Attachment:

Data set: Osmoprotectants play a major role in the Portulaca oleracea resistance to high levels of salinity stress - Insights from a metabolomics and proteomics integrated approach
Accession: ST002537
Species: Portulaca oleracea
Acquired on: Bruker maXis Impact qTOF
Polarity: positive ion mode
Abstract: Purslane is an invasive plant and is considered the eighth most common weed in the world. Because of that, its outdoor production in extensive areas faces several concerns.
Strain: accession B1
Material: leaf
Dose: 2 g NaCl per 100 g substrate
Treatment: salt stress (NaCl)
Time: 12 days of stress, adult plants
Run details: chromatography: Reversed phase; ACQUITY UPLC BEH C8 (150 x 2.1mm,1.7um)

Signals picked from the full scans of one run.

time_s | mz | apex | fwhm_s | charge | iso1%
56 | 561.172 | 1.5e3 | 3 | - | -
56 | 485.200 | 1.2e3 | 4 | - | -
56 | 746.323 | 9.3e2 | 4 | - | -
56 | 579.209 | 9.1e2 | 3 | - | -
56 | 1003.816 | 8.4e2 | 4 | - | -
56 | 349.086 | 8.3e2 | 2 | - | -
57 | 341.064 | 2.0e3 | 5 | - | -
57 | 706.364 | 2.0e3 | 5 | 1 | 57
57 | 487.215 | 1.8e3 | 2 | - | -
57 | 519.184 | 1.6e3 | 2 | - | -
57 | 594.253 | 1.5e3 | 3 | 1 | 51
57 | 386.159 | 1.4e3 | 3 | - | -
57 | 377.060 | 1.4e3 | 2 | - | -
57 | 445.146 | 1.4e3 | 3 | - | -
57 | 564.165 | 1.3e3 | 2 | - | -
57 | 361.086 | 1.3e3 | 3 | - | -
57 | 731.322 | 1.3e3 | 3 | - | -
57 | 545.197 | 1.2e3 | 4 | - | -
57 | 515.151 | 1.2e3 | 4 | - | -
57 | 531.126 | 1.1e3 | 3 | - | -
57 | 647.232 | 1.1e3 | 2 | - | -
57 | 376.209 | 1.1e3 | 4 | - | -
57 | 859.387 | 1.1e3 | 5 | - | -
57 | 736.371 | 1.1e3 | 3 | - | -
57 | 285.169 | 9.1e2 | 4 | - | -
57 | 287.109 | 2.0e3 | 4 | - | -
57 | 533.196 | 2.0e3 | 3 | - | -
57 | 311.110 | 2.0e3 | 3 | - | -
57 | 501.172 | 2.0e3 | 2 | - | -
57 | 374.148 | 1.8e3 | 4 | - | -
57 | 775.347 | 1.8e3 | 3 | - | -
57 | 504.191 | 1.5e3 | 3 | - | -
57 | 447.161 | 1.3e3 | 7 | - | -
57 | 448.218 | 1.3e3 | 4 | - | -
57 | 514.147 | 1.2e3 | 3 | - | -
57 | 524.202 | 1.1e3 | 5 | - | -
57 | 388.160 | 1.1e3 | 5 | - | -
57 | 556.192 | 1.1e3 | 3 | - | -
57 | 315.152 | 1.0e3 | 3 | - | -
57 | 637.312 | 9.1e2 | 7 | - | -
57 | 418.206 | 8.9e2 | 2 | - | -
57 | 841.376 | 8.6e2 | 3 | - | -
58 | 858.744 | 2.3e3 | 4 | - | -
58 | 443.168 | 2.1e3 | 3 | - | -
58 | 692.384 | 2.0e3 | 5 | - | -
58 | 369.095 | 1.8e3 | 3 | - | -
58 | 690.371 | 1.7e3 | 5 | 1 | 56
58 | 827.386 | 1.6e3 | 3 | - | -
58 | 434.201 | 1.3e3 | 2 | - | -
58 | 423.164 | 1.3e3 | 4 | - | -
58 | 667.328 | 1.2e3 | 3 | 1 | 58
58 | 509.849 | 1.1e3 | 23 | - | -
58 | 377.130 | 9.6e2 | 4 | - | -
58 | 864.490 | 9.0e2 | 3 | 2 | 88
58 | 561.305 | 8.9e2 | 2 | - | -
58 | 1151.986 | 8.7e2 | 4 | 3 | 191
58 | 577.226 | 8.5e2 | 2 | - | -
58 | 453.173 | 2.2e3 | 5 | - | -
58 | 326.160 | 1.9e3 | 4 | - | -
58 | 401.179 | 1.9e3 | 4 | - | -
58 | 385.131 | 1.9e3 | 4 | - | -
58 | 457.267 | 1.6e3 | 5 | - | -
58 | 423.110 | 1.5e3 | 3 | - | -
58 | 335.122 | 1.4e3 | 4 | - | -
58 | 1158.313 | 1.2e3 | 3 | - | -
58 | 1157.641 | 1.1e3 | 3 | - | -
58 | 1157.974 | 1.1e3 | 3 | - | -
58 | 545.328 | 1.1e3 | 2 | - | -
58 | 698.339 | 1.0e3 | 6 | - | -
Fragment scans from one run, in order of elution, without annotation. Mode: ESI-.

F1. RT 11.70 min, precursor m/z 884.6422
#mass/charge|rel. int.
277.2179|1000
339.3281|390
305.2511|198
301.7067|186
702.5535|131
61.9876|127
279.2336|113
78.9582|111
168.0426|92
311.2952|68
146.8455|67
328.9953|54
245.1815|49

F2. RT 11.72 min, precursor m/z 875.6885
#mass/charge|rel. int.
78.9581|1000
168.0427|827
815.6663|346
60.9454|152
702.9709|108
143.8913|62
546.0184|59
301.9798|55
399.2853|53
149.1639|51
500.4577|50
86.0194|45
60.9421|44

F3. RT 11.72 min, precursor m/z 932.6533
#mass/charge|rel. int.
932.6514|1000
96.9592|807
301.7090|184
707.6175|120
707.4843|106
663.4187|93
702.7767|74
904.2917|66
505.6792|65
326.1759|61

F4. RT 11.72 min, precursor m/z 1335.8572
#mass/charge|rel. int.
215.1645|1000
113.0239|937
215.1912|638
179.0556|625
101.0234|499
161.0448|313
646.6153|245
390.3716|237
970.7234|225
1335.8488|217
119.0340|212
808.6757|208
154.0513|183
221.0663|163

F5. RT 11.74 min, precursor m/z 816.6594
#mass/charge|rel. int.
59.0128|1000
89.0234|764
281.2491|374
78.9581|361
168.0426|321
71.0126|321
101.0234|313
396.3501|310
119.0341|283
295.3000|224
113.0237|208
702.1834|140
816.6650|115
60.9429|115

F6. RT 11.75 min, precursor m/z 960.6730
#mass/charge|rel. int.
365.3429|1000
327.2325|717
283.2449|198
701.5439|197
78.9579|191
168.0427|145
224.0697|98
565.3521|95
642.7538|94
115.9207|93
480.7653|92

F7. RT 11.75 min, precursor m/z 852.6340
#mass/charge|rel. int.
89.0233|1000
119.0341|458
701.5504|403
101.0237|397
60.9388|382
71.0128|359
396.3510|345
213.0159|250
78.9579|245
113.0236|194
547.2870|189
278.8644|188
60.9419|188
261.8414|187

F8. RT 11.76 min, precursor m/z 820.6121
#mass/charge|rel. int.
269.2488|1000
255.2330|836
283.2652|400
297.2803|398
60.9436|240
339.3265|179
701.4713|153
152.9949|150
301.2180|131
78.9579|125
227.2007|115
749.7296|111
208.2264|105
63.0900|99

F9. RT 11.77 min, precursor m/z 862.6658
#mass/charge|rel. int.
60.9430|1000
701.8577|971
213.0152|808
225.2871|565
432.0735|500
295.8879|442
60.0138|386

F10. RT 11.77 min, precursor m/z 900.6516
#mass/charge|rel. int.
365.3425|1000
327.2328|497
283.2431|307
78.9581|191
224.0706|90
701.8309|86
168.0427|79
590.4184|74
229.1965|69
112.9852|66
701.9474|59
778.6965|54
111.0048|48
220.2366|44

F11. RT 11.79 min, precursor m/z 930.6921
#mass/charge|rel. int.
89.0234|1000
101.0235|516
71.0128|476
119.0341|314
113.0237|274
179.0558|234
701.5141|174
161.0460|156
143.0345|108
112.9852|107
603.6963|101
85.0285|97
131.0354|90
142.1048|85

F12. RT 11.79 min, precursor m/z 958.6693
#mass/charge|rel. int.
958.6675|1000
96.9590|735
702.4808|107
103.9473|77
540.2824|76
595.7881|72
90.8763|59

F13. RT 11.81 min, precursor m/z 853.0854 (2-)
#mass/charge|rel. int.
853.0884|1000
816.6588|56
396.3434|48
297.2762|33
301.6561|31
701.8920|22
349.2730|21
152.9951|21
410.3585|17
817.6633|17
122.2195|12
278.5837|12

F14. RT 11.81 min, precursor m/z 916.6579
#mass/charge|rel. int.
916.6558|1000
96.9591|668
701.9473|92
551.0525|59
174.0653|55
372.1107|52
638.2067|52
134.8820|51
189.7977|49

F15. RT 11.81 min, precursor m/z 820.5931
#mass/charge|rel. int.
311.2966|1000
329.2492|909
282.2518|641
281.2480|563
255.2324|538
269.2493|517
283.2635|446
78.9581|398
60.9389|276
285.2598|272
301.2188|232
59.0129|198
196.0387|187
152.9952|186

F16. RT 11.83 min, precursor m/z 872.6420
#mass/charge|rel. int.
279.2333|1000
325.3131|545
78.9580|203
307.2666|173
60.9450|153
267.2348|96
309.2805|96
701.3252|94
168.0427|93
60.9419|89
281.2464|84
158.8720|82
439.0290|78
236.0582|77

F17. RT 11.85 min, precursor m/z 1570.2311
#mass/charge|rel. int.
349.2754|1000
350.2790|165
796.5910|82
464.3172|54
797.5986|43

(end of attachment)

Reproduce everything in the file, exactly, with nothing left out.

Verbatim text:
Data set: Osmoprotectants play a major role in the Portulaca oleracea resistance to high levels of salinity stress - Insights from a metabolomics and proteomics integrated approach
Accession: ST002537
Species: Portulaca oleracea
Acquired on: Bruker maXis Impact qTOF
Polarity: positive ion mode
Abstract: Purslane is an invasive plant and is considered the eighth most common weed in the world. Because of that, its outdoor production in extensive areas faces several concerns.
Strain: accession B1
Material: leaf
Dose: 2 g NaCl per 100 g substrate
Treatment: salt stress (NaCl)
Time: 12 days of stress, adult plants
Run details: chromatography: Reversed phase; ACQUITY UPLC BEH C8 (150 x 2.1mm,1.7um)

Signals picked from the full scans of one run.

time_s | mz | apex | fwhm_s | charge | iso1%
56 | 561.172 | 1.5e3 | 3 | - | -
56 | 485.200 | 1.2e3 | 4 | - | -
56 | 746.323 | 9.3e2 | 4 | - | -
56 | 579.209 | 9.1e2 | 3 | - | -
56 | 1003.816 | 8.4e2 | 4 | - | -
56 | 349.086 | 8.3e2 | 2 | - | -
57 | 341.064 | 2.0e3 | 5 | - | -
57 | 706.364 | 2.0e3 | 5 | 1 | 57
57 | 487.215 | 1.8e3 | 2 | - | -
57 | 519.184 | 1.6e3 | 2 | - | -
57 | 594.253 | 1.5e3 | 3 | 1 | 51
57 | 386.159 | 1.4e3 | 3 | - | -
57 | 377.060 | 1.4e3 | 2 | - | -
57 | 445.146 | 1.4e3 | 3 | - | -
57 | 564.165 | 1.3e3 | 2 | - | -
57 | 361.086 | 1.3e3 | 3 | - | -
57 | 731.322 | 1.3e3 | 3 | - | -
57 | 545.197 | 1.2e3 | 4 | - | -
57 | 515.151 | 1.2e3 | 4 | - | -
57 | 531.126 | 1.1e3 | 3 | - | -
57 | 647.232 | 1.1e3 | 2 | - | -
57 | 376.209 | 1.1e3 | 4 | - | -
57 | 859.387 | 1.1e3 | 5 | - | -
57 | 736.371 | 1.1e3 | 3 | - | -
57 | 285.169 | 9.1e2 | 4 | - | -
57 | 287.109 | 2.0e3 | 4 | - | -
57 | 533.196 | 2.0e3 | 3 | - | -
57 | 311.110 | 2.0e3 | 3 | - | -
57 | 501.172 | 2.0e3 | 2 | - | -
57 | 374.148 | 1.8e3 | 4 | - | -
57 | 775.347 | 1.8e3 | 3 | - | -
57 | 504.191 | 1.5e3 | 3 | - | -
57 | 447.161 | 1.3e3 | 7 | - | -
57 | 448.218 | 1.3e3 | 4 | - | -
57 | 514.147 | 1.2e3 | 3 | - | -
57 | 524.202 | 1.1e3 | 5 | - | -
57 | 388.160 | 1.1e3 | 5 | - | -
57 | 556.192 | 1.1e3 | 3 | - | -
57 | 315.152 | 1.0e3 | 3 | - | -
57 | 637.312 | 9.1e2 | 7 | - | -
57 | 418.206 | 8.9e2 | 2 | - | -
57 | 841.376 | 8.6e2 | 3 | - | -
58 | 858.744 | 2.3e3 | 4 | - | -
58 | 443.168 | 2.1e3 | 3 | - | -
58 | 692.384 | 2.0e3 | 5 | - | -
58 | 369.095 | 1.8e3 | 3 | - | -
58 | 690.371 | 1.7e3 | 5 | 1 | 56
58 | 827.386 | 1.6e3 | 3 | - | -
58 | 434.201 | 1.3e3 | 2 | - | -
58 | 423.164 | 1.3e3 | 4 | - | -
58 | 667.328 | 1.2e3 | 3 | 1 | 58
58 | 509.849 | 1.1e3 | 23 | - | -
58 | 377.130 | 9.6e2 | 4 | - | -
58 | 864.490 | 9.0e2 | 3 | 2 | 88
58 | 561.305 | 8.9e2 | 2 | - | -
58 | 1151.986 | 8.7e2 | 4 | 3 | 191
58 | 577.226 | 8.5e2 | 2 | - | -
58 | 453.173 | 2.2e3 | 5 | - | -
58 | 326.160 | 1.9e3 | 4 | - | -
58 | 401.179 | 1.9e3 | 4 | - | -
58 | 385.131 | 1.9e3 | 4 | - | -
58 | 457.267 | 1.6e3 | 5 | - | -
58 | 423.110 | 1.5e3 | 3 | - | -
58 | 335.122 | 1.4e3 | 4 | - | -
58 | 1158.313 | 1.2e3 | 3 | - | -
58 | 1157.641 | 1.1e3 | 3 | - | -
58 | 1157.974 | 1.1e3 | 3 | - | -
58 | 545.328 | 1.1e3 | 2 | - | -
58 | 698.339 | 1.0e3 | 6 | - | -
Fragment scans from one run, in order of elution, without annotation. Mode: ESI-.

F1. RT 11.70 min, precursor m/z 884.6422
#mass/charge|rel. int.
277.2179|1000
339.3281|390
305.2511|198
301.7067|186
702.5535|131
61.9876|127
279.2336|113
78.9582|111
168.0426|92
311.2952|68
146.8455|67
328.9953|54
245.1815|49

F2. RT 11.72 min, precursor m/z 875.6885
#mass/charge|rel. int.
78.9581|1000
168.0427|827
815.6663|346
60.9454|152
702.9709|108
143.8913|62
546.0184|59
301.9798|55
399.2853|53
149.1639|51
500.4577|50
86.0194|45
60.9421|44

F3. RT 11.72 min, precursor m/z 932.6533
#mass/charge|rel. int.
932.6514|1000
96.9592|807
301.7090|184
707.6175|120
707.4843|106
663.4187|93
702.7767|74
904.2917|66
505.6792|65
326.1759|61

F4. RT 11.72 min, precursor m/z 1335.8572
#mass/charge|rel. int.
215.1645|1000
113.0239|937
215.1912|638
179.0556|625
101.0234|499
161.0448|313
646.6153|245
390.3716|237
970.7234|225
1335.8488|217
119.0340|212
808.6757|208
154.0513|183
221.0663|163

F5. RT 11.74 min, precursor m/z 816.6594
#mass/charge|rel. int.
59.0128|1000
89.0234|764
281.2491|374
78.9581|361
168.0426|321
71.0126|321
101.0234|313
396.3501|310
119.0341|283
295.3000|224
113.0237|208
702.1834|140
816.6650|115
60.9429|115

F6. RT 11.75 min, precursor m/z 960.6730
#mass/charge|rel. int.
365.3429|1000
327.2325|717
283.2449|198
701.5439|197
78.9579|191
168.0427|145
224.0697|98
565.3521|95
642.7538|94
115.9207|93
480.7653|92

F7. RT 11.75 min, precursor m/z 852.6340
#mass/charge|rel. int.
89.0233|1000
119.0341|458
701.5504|403
101.0237|397
60.9388|382
71.0128|359
396.3510|345
213.0159|250
78.9579|245
113.0236|194
547.2870|189
278.8644|188
60.9419|188
261.8414|187

F8. RT 11.76 min, precursor m/z 820.6121
#mass/charge|rel. int.
269.2488|1000
255.2330|836
283.2652|400
297.2803|398
60.9436|240
339.3265|179
701.4713|153
152.9949|150
301.2180|131
78.9579|125
227.2007|115
749.7296|111
208.2264|105
63.0900|99

F9. RT 11.77 min, precursor m/z 862.6658
#mass/charge|rel. int.
60.9430|1000
701.8577|971
213.0152|808
225.2871|565
432.0735|500
295.8879|442
60.0138|386

F10. RT 11.77 min, precursor m/z 900.6516
#mass/charge|rel. int.
365.3425|1000
327.2328|497
283.2431|307
78.9581|191
224.0706|90
701.8309|86
168.0427|79
590.4184|74
229.1965|69
112.9852|66
701.9474|59
778.6965|54
111.0048|48
220.2366|44

F11. RT 11.79 min, precursor m/z 930.6921
#mass/charge|rel. int.
89.0234|1000
101.0235|516
71.0128|476
119.0341|314
113.0237|274
179.0558|234
701.5141|174
161.0460|156
143.0345|108
112.9852|107
603.6963|101
85.0285|97
131.0354|90
142.1048|85

F12. RT 11.79 min, precursor m/z 958.6693
#mass/charge|rel. int.
958.6675|1000
96.9590|735
702.4808|107
103.9473|77
540.2824|76
595.7881|72
90.8763|59

F13. RT 11.81 min, precursor m/z 853.0854 (2-)
#mass/charge|rel. int.
853.0884|1000
816.6588|56
396.3434|48
297.2762|33
301.6561|31
701.8920|22
349.2730|21
152.9951|21
410.3585|17
817.6633|17
122.2195|12
278.5837|12

F14. RT 11.81 min, precursor m/z 916.6579
#mass/charge|rel. int.
916.6558|1000
96.9591|668
701.9473|92
551.0525|59
174.0653|55
372.1107|52
638.2067|52
134.8820|51
189.7977|49

F15. RT 11.81 min, precursor m/z 820.5931
#mass/charge|rel. int.
311.2966|1000
329.2492|909
282.2518|641
281.2480|563
255.2324|538
269.2493|517
283.2635|446
78.9581|398
60.9389|276
285.2598|272
301.2188|232
59.0129|198
196.0387|187
152.9952|186

F16. RT 11.83 min, precursor m/z 872.6420
#mass/charge|rel. int.
279.2333|1000
325.3131|545
78.9580|203
307.2666|173
60.9450|153
267.2348|96
309.2805|96
701.3252|94
168.0427|93
60.9419|89
281.2464|84
158.8720|82
439.0290|78
236.0582|77

F17. RT 11.85 min, precursor m/z 1570.2311
#mass/charge|rel. int.
349.2754|1000
350.2790|165
796.5910|82
464.3172|54
797.5986|43